I, myself, want to live a long life, but who’s to say that I won’t die tomorrow. I want to live everyday to the fullest, without fear, but I often find myself wasting away hour after hour doing nothing. And when I think about death or dying or the world ending or the fear of nothingness after I die, my entire body begins to tingle and I have to literally shake the feeling off by quoting 2 Timothy 1:7 – ” For God hath not given us the spirit of fear; but of power, and of love, and of a sound mind.” That scripture brings me a sense of peace.

So tonight, I sit here at my computer, blogging about life and death, encouraging any and all who take the time to read this to live your life to the fullest and without fear. I don’t mean to be “depressing” or a “kill-buzz”, but life is so fragile and often times, we don’t know if the last time we see each other will truly be “the last time we see each other.”

So I challenge you, as I am challenging myself tonight, to get out of bed each morning (or afternoon) starting tomorrow and hit the ground running, because who knows what tomorrow holds. I don’t… do you?

My best friend, Vanessa, gave me this poem a month or so before her death. I hope it comforts someone out there as it has comforted me.

It seems wherever I go,
People come into my life or out of it
Touching me where I can feel
Then leaving me only a memory,
Like the gossamer fairy tales of children-
Easily forgotten,
And I wasn’t through knowing them.

How do I know who I am seeing for the last time?
How do I halt your life to gather and keep all those around you that you’ve known?
And how do I keep fairy tales from losing their magic?

Yet come,
Brush against the walls of my life
And stay long enough for us to know each other.
Even though we’ll have to part sometime
And we both know the longer you stay,
The more I will want you back when you are gone.

But come anyway,
For fairy tales are the happiest stories we ever read
And great books are made of little chapters.

-“Fairy Tales” by Chester Swor

4 thoughts on ““So Come – Brush Against the Wall of My Life”

  1. Hey Vanessa, I know that this reply comes several days late. I really enjoyed this one but as I am, you might say; emotionally torn up inside by Grandpa’s inevitable departure, I have been mulling things over. I have not been praying for the healing of his body although his suffering deeply saddens me; he is though ready to to go home to heaven. All this I am sure you know more than me.
    I just wanted to share a beautiful dialogue from a movie that you may or not be familiar with. Its called,”Mr. Magorium’s Wonder Emporium”. If you have not; I recommend it. It is more of kid movie but it deals with the topic of death and does so beautifully! It stars Dustin Hoffman and Natalie Portman. Mr. Magorium is the owner of a wonderfully magical toy store and Has lived about 234 years, I think.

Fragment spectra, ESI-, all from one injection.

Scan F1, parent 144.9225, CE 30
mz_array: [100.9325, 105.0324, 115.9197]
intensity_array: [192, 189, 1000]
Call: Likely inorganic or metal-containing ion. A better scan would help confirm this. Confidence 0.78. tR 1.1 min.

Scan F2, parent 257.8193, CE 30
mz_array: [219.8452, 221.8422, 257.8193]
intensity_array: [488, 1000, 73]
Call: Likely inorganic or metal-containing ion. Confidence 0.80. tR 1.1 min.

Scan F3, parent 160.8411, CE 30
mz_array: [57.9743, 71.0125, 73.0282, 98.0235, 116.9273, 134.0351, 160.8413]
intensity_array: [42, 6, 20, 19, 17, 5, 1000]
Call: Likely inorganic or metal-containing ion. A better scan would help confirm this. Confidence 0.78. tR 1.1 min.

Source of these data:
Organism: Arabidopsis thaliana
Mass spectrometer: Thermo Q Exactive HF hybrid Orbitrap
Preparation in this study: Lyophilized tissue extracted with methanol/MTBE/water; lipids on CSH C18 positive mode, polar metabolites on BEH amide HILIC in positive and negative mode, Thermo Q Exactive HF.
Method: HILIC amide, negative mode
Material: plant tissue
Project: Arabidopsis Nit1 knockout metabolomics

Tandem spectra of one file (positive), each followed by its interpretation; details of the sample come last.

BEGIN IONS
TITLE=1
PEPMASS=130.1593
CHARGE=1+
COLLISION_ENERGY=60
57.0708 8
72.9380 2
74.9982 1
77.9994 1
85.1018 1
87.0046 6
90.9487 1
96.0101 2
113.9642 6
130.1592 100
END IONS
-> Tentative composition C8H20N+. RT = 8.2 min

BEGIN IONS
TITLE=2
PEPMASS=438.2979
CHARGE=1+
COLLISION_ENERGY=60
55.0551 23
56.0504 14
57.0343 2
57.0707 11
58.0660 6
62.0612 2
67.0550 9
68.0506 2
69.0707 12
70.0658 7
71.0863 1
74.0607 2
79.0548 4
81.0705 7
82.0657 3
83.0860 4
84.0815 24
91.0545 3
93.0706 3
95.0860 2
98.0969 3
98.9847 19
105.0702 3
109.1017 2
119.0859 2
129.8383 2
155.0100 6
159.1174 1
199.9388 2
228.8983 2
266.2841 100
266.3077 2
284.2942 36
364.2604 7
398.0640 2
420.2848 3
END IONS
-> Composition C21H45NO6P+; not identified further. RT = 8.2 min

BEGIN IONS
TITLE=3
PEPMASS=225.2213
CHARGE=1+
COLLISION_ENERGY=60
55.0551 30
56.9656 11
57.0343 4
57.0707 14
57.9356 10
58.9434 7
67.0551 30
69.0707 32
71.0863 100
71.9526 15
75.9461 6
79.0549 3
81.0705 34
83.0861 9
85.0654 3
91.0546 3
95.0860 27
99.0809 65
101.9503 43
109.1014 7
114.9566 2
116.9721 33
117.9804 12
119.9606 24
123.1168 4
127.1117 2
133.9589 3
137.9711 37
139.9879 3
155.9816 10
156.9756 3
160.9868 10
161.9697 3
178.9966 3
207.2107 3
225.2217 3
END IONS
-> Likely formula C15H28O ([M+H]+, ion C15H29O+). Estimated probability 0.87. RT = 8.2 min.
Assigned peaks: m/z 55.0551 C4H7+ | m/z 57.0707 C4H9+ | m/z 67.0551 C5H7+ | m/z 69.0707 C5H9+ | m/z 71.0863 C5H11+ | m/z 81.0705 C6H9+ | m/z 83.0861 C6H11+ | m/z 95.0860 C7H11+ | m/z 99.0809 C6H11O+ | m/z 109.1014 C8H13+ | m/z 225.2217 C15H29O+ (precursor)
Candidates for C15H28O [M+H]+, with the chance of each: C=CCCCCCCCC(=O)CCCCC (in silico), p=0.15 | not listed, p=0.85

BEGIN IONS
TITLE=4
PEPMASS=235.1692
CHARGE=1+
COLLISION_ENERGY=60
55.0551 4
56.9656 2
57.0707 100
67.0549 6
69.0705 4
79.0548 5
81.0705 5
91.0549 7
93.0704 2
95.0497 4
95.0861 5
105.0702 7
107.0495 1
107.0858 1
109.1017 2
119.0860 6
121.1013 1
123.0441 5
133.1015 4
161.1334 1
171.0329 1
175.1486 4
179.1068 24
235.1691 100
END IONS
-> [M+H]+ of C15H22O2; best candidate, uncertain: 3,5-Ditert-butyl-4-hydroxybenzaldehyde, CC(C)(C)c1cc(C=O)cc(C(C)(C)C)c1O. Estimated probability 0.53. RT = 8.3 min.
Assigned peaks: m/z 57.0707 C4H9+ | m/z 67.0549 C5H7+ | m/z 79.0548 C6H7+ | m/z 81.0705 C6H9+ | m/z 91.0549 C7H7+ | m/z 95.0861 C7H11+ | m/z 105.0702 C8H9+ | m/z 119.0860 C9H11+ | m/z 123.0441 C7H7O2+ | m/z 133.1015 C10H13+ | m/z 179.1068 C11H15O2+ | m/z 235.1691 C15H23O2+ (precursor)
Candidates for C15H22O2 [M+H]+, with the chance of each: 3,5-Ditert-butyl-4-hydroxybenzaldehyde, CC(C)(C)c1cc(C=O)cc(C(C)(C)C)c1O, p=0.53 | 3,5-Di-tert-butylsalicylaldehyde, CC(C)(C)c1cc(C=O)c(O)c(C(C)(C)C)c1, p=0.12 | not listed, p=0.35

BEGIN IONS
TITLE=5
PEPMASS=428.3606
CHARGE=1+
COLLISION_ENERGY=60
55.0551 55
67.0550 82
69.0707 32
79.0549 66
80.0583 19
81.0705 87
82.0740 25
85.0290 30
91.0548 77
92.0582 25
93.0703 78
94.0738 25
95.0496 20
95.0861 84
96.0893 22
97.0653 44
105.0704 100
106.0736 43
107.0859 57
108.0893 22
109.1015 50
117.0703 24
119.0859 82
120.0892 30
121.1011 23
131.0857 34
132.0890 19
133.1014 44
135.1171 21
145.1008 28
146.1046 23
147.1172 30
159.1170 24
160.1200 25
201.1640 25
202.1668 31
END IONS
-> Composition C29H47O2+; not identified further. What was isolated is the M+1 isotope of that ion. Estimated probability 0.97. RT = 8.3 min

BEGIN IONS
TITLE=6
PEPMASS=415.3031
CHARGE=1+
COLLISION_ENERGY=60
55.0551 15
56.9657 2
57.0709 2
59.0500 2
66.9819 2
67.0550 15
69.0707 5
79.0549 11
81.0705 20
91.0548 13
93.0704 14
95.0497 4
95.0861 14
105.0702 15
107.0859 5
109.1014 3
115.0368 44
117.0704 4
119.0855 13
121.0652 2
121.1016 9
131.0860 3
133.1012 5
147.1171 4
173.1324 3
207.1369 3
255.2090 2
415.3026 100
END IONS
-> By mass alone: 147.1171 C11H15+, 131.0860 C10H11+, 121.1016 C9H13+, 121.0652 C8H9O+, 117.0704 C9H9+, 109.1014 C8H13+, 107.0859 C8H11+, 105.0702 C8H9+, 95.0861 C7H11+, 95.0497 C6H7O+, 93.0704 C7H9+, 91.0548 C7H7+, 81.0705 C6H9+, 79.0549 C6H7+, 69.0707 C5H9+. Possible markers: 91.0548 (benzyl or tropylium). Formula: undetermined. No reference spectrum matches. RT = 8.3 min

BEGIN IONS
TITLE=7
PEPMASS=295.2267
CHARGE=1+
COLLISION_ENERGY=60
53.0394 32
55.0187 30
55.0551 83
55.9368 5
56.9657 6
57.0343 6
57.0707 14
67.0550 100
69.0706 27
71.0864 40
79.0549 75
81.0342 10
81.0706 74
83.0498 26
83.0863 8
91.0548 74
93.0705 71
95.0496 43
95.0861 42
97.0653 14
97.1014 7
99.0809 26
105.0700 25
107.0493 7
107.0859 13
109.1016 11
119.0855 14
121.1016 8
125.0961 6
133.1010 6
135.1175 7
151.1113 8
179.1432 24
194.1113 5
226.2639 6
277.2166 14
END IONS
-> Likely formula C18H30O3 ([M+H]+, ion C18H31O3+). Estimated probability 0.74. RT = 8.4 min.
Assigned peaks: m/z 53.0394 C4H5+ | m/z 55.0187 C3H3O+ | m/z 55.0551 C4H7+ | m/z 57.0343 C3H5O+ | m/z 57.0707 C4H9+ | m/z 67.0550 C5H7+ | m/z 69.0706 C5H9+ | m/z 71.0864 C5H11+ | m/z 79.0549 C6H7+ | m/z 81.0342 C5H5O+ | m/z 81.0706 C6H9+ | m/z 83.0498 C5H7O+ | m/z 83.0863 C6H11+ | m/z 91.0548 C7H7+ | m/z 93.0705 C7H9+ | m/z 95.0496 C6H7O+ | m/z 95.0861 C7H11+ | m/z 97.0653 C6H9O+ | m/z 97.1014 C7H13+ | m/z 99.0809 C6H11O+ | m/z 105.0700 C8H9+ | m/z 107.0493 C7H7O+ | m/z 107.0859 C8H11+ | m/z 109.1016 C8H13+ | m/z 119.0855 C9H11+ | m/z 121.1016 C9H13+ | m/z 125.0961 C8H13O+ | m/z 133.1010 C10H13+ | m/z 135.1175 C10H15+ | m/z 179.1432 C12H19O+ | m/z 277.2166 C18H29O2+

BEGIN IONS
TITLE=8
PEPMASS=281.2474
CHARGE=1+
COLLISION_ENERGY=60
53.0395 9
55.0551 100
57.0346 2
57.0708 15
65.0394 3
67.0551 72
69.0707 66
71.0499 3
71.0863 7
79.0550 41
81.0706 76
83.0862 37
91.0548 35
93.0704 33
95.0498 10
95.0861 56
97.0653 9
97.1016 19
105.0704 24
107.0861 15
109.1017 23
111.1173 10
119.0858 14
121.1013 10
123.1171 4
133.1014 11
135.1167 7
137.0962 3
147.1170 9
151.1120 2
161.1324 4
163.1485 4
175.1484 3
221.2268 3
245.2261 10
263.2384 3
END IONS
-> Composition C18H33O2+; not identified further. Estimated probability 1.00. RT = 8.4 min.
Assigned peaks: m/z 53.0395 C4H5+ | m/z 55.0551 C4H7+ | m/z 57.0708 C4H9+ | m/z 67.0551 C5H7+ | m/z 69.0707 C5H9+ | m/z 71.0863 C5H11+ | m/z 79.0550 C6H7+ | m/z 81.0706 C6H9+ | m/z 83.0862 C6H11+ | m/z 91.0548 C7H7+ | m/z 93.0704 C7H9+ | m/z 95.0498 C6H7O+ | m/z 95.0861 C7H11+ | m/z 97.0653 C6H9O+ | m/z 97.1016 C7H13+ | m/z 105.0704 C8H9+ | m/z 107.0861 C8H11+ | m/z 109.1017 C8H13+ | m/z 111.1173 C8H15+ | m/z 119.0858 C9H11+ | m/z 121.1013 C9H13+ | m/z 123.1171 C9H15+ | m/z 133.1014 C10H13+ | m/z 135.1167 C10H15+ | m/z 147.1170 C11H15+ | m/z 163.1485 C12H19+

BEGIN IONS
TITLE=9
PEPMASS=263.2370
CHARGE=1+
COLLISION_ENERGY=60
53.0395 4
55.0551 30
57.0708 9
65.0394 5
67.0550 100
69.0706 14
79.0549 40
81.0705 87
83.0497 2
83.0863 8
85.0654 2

In his last conversation with his manager and intended successor Mahoney (Natalie Portman); he relates the following:

    Mr. Magorium: [to Molly, about dying] When King Lear dies in Act V, do you know what Shakespeare has written? He’s written “He dies.” That’s all, nothing more. No fanfare, no metaphor, no brilliant final words. The culmination of the most influential work of dramatic literature is “He dies.” It takes Shakespeare, a genius, to come up with “He dies.” And yet every time I read those two words, I find myself overwhelmed with dysphoria. And I know it’s only natural to be sad, but not because of the words “He dies.” but because of the life we saw prior to the words.

    [pause, walks over to Molly]

    Mr. Magorium: I’ve lived all five of my acts, Mahoney, and I am not asking you to be happy that I must go. I’m only asking that you turn the page, continue reading… and let the next story begin. And if anyone asks what became of me, you relate my life in all its wonder, and end it with a simple and modest “He died.”
    Molly Mahoney: [starting to sob] I love you.
    Mr. Magorium: I love you, too.

    [picks Molly up, sighs heavily]

    Mr. Magorium: Your life is an occasion. Rise to it

    I watched it with the kids again and although I would rather be stoic about it, I will honestly say I was nearly in tears. Grandpa has lived his life fully and I am always proud of the things he accomplished and how seemingly untiringly he lived his life moving forward. Even though I will be sad because his beautiful life will be over I will continue to relate his story in all its wonder.